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Targeting NGOs

Print edition : Sep 01, 2001 T+T-

Two NGOs in Uttar Pradesh working among a section of the population vulnerable to HIV infection become targets of harassment by the police, the public and the media.

ON July 6, the Uttar Pradesh police arbitrarily arrested four members of two non-governmental organisations (NGOs) involved in Human Immunodeficiency Virus and Acquired Immune Deficiency Syndrome (HIV/AIDS)-related work, raided their office premises and seized educational material. That the NGOs were working among the sexual minorities was apparently the provocation.

The action not only brought the role of the police and the State government under public glare for their partisan and myopic approach, but also found sections of the judiciary as well as the media wanting in fairness and latitude. Senior Superintendent of Police Brij Bhushan Bakshi was quoted in a Hindi daily as saying that all the accused would be sent to jail for polluting Indian culture.

The two NGOs, the Naz Foundation International (NFI) and the Bharosa Trust, were engaged in community service among certain groups presumed to be extra-susceptible to HIV and AIDS. The NFI, which has its headquarters in London, set up a South Asia liaison office in Lucknow only last year. The Bharosa Trust has been functioning in the State for almost three years. Interestingly, its work, of which "targeted interventions" form a major programme, is very much in consonance with the National AIDS Policy outlined by the National AIDS Control Organisation (NACO), the central body set up by the Ministry of Health and Family Welfare. Targeted interventions include steps such as disseminating information about safe sexual practices among the MSM (Men Seeking Men) community, which by all standards is a vulnerable section of the population. The guidelines followed by these NGOs are on the lines issued by NACO. Both organisations have participated in national and international HIV/AIDS prevention programmes.

The story of harassment, intimidation and finally arrest of the four apparently began with a complaint made by Rakesh, a masseur. According to the First Information Report (FIR), Rakesh was allegedly assaulted sexually by an individual who was later identified as Suresh. Rakesh stated that at 10 p.m., he was approached for a massage. Instead of taking the masseur home as suggested, Suresh stopped his vehicle at a lonely spot and, after the massage, allegedly sexually assaulted Rakesh.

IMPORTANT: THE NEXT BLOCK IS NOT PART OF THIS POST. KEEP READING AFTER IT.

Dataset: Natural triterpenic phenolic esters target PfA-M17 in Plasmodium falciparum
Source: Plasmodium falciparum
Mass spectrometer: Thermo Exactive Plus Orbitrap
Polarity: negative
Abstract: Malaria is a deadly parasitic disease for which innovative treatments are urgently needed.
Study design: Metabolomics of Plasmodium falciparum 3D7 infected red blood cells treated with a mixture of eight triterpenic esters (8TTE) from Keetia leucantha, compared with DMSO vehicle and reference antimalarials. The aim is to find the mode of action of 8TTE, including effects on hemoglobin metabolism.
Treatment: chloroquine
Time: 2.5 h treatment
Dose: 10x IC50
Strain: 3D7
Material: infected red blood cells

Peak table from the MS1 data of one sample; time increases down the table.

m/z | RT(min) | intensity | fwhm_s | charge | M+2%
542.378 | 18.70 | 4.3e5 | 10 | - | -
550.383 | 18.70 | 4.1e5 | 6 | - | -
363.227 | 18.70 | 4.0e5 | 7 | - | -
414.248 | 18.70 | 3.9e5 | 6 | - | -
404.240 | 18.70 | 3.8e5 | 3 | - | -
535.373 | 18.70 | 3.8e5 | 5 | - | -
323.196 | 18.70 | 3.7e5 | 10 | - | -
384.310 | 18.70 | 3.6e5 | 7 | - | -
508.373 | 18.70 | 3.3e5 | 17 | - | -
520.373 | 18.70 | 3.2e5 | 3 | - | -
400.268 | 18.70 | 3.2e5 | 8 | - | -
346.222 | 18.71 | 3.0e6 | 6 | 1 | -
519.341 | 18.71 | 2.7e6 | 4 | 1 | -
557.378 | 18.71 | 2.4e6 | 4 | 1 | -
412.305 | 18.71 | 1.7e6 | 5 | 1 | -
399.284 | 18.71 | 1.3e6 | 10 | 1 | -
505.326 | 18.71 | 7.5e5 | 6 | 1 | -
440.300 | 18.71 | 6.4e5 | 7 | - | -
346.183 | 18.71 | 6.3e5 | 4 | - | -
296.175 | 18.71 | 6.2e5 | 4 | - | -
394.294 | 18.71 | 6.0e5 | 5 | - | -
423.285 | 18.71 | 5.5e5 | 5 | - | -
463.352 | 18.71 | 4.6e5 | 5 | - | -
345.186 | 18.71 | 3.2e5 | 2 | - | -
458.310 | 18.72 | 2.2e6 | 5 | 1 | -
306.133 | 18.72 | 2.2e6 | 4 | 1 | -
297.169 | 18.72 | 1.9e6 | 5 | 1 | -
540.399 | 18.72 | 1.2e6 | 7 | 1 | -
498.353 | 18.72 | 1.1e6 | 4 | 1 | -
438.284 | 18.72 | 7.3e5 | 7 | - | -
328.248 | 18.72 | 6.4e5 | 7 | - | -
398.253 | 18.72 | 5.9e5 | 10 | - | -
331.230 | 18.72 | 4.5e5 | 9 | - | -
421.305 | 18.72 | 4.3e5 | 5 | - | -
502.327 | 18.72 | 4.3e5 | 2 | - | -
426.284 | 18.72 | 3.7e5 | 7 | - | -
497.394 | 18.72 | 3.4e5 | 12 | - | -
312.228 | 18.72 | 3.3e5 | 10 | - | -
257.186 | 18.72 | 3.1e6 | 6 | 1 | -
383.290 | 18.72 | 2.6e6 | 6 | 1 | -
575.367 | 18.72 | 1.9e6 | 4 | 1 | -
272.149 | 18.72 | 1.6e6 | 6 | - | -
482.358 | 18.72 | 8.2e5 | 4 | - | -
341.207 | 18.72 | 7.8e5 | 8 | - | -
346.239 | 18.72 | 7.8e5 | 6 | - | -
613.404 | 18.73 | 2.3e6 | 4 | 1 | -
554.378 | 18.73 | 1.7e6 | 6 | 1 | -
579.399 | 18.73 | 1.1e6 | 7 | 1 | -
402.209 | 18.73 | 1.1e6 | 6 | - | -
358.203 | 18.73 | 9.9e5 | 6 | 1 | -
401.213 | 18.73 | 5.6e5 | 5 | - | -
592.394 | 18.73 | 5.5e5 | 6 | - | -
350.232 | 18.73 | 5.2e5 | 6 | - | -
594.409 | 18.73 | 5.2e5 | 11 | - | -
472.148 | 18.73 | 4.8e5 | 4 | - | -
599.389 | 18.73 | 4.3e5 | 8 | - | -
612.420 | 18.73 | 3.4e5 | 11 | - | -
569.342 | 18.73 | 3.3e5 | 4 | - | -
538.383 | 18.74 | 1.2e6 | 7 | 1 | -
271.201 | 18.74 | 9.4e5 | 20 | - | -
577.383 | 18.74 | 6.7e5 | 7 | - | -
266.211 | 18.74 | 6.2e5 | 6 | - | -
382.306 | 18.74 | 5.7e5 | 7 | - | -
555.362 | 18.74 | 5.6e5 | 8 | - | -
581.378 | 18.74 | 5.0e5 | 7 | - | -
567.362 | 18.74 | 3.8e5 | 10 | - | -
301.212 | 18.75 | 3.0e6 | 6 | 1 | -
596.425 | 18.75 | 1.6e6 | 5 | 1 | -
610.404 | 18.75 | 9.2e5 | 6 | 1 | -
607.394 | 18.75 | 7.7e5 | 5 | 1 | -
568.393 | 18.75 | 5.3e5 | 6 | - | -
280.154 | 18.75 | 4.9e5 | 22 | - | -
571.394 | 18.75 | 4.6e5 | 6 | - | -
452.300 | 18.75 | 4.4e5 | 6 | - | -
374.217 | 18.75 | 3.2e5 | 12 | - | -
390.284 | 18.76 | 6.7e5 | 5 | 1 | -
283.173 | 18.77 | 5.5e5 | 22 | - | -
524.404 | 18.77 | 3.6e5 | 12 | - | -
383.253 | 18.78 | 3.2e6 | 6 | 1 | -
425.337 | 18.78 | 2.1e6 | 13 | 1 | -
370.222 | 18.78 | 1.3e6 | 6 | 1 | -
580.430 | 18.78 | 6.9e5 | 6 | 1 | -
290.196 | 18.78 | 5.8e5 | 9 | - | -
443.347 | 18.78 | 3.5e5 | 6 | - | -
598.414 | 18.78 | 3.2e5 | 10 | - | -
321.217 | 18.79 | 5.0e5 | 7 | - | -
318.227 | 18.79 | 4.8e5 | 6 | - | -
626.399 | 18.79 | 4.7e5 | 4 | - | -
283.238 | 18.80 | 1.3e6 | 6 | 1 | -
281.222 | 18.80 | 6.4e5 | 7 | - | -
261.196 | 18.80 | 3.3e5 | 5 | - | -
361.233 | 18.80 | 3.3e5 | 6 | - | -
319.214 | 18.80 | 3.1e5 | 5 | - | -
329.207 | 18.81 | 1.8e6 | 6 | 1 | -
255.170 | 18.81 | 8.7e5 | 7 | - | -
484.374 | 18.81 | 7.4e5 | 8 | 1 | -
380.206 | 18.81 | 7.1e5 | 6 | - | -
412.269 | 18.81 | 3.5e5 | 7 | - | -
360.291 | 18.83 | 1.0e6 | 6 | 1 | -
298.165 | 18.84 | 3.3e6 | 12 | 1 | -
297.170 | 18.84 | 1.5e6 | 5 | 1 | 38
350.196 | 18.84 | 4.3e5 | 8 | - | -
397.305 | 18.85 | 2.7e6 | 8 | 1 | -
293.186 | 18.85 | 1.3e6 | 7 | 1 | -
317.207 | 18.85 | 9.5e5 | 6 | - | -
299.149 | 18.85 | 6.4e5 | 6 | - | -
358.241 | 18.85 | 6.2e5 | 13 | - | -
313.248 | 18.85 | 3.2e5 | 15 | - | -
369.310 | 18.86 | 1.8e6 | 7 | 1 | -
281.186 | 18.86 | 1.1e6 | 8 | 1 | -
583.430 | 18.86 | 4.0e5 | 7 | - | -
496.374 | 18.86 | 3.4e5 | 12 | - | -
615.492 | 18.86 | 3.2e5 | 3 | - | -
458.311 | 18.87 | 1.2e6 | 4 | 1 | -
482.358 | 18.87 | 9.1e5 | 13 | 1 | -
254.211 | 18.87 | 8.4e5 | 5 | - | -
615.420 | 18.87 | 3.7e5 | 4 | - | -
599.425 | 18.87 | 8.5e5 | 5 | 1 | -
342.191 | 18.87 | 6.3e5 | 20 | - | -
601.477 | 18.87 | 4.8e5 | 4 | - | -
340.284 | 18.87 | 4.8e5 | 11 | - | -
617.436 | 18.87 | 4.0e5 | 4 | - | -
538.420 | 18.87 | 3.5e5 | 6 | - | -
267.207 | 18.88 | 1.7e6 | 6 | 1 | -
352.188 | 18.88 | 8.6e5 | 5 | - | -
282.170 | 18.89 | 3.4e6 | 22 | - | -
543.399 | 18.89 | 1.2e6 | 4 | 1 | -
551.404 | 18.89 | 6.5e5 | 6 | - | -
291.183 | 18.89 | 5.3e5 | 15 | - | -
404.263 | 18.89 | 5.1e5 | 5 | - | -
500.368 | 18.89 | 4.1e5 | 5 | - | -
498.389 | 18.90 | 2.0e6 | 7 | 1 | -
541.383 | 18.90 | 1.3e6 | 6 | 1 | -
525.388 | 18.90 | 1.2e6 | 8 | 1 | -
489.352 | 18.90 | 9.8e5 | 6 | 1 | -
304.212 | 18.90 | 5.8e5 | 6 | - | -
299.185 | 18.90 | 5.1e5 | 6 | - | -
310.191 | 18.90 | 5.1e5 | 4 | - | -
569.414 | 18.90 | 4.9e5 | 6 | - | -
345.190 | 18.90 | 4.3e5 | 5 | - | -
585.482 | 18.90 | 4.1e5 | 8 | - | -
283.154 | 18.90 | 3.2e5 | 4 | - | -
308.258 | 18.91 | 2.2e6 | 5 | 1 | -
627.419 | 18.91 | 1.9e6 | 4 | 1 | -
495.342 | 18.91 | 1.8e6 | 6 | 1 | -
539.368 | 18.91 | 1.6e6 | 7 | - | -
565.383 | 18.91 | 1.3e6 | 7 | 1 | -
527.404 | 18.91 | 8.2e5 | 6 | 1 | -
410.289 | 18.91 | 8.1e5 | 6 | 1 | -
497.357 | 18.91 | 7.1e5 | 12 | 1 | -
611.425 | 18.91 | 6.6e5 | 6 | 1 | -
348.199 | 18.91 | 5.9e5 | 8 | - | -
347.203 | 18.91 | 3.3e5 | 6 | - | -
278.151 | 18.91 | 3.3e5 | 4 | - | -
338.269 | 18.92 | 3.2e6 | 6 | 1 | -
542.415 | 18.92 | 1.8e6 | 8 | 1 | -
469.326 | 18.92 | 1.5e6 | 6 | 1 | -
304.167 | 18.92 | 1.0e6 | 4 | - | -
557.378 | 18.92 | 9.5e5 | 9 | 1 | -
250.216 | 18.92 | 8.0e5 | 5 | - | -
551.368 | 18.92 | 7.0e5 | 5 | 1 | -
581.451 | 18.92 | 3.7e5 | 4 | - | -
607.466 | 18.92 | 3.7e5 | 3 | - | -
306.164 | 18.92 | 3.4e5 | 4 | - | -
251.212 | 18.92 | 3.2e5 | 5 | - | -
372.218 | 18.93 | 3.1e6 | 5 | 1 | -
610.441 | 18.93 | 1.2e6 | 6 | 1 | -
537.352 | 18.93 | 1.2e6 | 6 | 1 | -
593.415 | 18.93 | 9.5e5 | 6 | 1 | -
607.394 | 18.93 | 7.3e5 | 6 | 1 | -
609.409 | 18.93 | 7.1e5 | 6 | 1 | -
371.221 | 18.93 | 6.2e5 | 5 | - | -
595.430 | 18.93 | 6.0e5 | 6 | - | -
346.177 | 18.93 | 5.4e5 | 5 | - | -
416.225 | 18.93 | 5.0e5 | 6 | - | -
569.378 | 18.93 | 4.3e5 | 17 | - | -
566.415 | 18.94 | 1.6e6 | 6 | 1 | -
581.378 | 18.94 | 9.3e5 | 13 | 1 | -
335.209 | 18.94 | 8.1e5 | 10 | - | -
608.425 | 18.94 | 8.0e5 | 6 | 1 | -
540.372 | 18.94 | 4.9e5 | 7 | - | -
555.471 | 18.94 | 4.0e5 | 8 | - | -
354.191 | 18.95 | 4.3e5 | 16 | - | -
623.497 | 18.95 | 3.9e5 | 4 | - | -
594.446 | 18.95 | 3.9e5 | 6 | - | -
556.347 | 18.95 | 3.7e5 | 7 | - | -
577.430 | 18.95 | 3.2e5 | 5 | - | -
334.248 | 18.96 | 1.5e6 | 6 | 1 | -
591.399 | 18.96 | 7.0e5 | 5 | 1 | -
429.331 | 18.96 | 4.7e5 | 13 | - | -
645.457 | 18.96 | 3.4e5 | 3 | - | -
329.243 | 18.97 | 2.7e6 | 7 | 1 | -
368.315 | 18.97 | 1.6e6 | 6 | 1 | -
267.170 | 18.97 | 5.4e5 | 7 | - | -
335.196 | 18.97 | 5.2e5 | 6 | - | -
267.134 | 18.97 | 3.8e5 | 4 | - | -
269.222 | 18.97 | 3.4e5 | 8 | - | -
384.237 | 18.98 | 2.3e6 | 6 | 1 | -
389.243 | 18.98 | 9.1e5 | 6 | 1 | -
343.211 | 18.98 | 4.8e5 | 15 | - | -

The prosecution version is that the police arrested Suresh the next day. Upon interrogation, Suresh revealed that a "racket under the Gay Club was being run in the capital under the name of Bharosa Trust." Further investigations led the police to another club called Naz Foundation International, where they found that "in a big hall similar persons were sitting. They were watching films at television screen showing men sodomy with each other." The police allegedly recovered video cassettes and pornographic magazines, which sources in the NGOs claimed were educational material.

THE NGOs' version is that the police first rounded up people from a park in Lucknow, considered to be a "cruising area" for homosexuals, and arrested some people, including Shahid, an outreach worker of the Bharosa Trust. Shahid worked among the MSM community. The police took him to the Bharosa Trust office, where they arrested the programme manager, Parameshwaran Nair.

According to the NGO sources, the crusading cops led by Superintendent of Police (East) Rajesh Pandey then moved on to the NFI office and arrested Arif Jafar, director, and Sudesh Kumar, a worker. They seized educational material and gadgets used for the demonstration of safe sex practices and informed the media that they had seized pornographic material and "sex tools". Stories that revealed a sense of prurient enthusiasm appeared in the local newspapers the next day.

Another office that was raided was that of Friends India. Like the other two, it too conducted support group meetings that focussed on community building and mobilisation for HIV/AIDS work.

Bharosa denied all the allegations but this was not carried in the newspapers. With the police monitoring websites and taking a list of addresses from the NGOs, further harassment cannot be ruled out.